What Does Dave Ramsey Think About Bankruptcy? What You Need to Know

Dave Ramsey once filed for bankruptcy. I’m pretty sure that’s one piece of information you didn’t see coming. He rightly and clearly described bankruptcy as both a financially and emotionally demanding endeavour. He described the process as a delicate one where mistakes are synonymous with financial hardship.

What is Bankruptcy?

Bankruptcy is best described as a legally binding proceeding where a debtor that can’t afford to make regular monthly payments as agreed in the loan contract defends their inability to pay. The debtor files for bankruptcy with the belief that he’ll receive a bankruptcy discharge form. Dave described bankruptcy as one of the extreme ways to deal with debt. It’s quite effective, but it can’t be used regularly. Other than this, there’s also the debt consolidation method.

To start the bankruptcy process, the debtor will first file a bankruptcy case at the bankruptcy court. The creditor may also file a bankruptcy case, although that’s a very rare phenomenon. The bankruptcy trustee evaluates the debtor’s assets, he/she can then choose to liquidate the asset and pay unsecured creditors or allow the debtor to keep the asset. Whether a bankruptcy trustee liquidates an asset or not is determined by relevant state and government exemptions. If you’d rather learn from other people’s experiences on this matter, then you should search for “filing for bankruptcy” on Reddit. There, you’ll find a sneak-peek into a different perspective of others, and their general experiences from the process.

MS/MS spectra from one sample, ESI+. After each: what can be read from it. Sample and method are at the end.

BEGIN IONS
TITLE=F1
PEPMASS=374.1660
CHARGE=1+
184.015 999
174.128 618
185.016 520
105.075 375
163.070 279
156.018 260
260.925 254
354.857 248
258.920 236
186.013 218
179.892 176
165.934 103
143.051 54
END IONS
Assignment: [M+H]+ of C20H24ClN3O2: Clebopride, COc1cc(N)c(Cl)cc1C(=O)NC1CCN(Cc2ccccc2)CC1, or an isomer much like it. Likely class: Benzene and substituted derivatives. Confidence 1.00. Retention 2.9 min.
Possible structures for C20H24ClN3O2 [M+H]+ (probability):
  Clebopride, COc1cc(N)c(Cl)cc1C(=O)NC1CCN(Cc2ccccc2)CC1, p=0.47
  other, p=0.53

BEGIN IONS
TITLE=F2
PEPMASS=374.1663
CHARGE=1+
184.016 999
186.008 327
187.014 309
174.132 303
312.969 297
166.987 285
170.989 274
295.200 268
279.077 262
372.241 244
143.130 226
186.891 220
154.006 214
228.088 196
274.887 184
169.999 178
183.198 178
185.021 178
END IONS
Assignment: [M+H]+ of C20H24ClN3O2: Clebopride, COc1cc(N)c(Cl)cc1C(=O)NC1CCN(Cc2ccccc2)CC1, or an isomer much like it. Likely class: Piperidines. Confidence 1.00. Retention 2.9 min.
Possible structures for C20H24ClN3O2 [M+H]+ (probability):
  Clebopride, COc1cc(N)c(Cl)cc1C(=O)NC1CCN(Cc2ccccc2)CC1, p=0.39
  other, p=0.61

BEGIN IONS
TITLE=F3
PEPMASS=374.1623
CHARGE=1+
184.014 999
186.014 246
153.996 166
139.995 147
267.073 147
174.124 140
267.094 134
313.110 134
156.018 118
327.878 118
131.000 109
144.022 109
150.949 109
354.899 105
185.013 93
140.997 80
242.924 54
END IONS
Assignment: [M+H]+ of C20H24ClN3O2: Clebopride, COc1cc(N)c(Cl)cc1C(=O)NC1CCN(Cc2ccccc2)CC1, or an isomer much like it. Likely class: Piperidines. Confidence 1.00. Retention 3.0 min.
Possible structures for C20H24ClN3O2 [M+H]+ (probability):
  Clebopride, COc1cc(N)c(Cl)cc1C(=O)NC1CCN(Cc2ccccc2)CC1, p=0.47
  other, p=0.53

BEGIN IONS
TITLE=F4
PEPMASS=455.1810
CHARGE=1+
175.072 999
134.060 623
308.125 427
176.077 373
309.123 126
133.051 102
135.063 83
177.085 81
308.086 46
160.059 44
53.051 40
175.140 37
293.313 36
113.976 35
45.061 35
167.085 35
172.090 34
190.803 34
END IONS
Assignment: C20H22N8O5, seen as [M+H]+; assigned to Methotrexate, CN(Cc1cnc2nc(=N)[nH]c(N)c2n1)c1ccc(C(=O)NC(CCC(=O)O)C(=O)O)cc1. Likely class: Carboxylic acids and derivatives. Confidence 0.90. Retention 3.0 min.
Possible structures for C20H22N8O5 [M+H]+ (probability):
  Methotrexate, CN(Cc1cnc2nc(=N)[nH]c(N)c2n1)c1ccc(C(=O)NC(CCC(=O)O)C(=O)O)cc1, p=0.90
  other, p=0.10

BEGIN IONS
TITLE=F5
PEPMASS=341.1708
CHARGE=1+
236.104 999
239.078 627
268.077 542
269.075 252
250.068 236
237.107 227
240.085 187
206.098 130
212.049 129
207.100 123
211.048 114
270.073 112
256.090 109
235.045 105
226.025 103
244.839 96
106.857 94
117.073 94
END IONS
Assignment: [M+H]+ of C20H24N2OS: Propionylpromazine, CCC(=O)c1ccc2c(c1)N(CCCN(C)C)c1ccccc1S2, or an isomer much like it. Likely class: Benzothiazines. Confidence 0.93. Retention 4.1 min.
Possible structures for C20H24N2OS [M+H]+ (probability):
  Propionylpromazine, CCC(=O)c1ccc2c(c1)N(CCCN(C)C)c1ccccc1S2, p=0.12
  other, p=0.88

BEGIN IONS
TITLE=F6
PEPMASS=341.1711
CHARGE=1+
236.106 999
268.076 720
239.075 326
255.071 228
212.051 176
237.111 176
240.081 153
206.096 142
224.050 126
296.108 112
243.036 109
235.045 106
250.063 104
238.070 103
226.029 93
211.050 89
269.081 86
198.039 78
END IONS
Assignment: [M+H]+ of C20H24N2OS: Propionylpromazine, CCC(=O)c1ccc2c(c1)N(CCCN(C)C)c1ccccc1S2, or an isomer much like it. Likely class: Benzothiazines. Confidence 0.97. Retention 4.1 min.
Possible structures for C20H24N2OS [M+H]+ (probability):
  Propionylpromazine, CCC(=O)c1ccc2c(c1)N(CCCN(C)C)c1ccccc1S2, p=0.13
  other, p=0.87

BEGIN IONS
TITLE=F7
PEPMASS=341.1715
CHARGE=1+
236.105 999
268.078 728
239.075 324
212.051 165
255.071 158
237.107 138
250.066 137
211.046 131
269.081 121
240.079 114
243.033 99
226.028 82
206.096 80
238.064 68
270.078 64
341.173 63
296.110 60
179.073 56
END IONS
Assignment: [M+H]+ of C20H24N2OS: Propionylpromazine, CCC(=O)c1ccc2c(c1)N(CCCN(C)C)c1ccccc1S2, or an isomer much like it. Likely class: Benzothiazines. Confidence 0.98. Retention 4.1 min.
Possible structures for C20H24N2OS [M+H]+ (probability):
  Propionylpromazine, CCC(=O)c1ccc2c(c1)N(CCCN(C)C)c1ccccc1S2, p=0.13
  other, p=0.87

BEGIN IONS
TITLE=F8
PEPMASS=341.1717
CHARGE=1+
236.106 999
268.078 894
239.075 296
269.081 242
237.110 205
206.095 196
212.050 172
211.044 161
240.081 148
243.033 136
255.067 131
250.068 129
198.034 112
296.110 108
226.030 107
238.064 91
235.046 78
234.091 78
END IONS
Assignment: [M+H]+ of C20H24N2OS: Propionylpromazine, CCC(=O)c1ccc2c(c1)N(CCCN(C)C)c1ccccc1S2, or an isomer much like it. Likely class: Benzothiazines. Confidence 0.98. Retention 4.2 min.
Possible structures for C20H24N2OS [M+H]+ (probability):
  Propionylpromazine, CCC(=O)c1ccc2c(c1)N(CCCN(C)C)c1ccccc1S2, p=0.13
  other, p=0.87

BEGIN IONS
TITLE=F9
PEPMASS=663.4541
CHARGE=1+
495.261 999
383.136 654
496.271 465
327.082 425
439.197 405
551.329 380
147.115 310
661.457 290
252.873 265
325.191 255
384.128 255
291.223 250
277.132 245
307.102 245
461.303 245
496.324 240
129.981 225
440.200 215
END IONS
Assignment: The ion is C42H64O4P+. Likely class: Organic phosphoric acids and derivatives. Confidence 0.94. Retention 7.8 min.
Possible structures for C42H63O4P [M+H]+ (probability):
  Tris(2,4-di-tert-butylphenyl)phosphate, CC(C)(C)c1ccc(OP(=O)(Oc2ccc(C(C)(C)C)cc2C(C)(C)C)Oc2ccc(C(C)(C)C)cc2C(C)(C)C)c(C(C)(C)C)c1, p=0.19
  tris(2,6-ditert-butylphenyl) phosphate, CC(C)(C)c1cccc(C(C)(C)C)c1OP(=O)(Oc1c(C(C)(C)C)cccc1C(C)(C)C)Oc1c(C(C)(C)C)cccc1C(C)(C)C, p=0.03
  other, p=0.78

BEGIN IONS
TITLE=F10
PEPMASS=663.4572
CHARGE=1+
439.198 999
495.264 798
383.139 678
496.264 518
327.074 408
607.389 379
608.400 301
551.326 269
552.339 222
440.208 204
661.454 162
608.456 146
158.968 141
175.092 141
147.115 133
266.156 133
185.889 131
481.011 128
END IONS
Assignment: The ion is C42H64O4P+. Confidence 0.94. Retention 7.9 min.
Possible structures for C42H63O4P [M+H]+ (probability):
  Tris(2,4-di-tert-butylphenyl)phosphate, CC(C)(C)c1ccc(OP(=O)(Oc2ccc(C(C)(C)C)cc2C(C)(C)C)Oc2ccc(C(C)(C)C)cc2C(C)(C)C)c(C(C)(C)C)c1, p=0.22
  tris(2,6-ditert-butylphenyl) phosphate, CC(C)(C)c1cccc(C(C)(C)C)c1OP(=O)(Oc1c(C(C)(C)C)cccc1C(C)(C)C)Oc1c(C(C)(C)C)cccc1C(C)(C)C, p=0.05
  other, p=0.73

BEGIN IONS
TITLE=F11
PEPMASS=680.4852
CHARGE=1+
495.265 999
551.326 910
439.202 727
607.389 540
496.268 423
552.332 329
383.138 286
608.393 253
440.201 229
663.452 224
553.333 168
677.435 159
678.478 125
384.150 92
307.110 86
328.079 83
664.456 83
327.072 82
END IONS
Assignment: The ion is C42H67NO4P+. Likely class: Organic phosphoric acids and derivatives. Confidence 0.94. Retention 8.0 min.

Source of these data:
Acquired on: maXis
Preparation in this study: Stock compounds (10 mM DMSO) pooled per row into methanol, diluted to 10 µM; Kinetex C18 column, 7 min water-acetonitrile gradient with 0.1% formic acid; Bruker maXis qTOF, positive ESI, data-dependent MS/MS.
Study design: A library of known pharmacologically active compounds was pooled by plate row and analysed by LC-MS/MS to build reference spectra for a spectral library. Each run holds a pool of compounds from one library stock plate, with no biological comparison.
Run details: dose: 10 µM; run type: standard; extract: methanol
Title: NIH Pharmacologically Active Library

Bankruptcy often wipes off debtors’ debt and gives them a fresh start. The bankruptcy discharge wades off debtors as they’ll no longer have the right to request that you make monthly debt payments. Finally, there are different types of bankruptcy to consider. The most common types are Chapter 7 and Chapter 13 bankruptcy. Many people question whether Chapter 13 is worth it because of the length of time and the cost.

What Does Dave Ramsey Say About Bankruptcy

If you’re struggling to make a decision on whether or not to file for a bankruptcy discharge, Dave Ramsey has some encouraging words for you. He says “You’re not a terrible person for being in this predicament as bankruptcy is a very difficult process that should be well thought out before making a decision.” He also says that you’ll definitely get through it if you’re resilient enough.

Would you rather avoid bankruptcy? Here are some 6 steps to avoiding bankruptcy:

  1. First take care of your four walls
  2. Sell what you can
  3. Get a second job
  4. Create a budget to guide your spending
  5. Consider more suitable bankruptcy alternatives
  6. Consider the opinions of a financial coach

Although Dave Ramsey is an adherent believer in bankruptcy, he holds some salient opinions that suggest his penchant for other debt-relief options. To give his followers a more idealistic debt relief strategy, Dave suggests that other alternatives should be first considered before filing bankruptcy.

When Should You File Bankruptcy?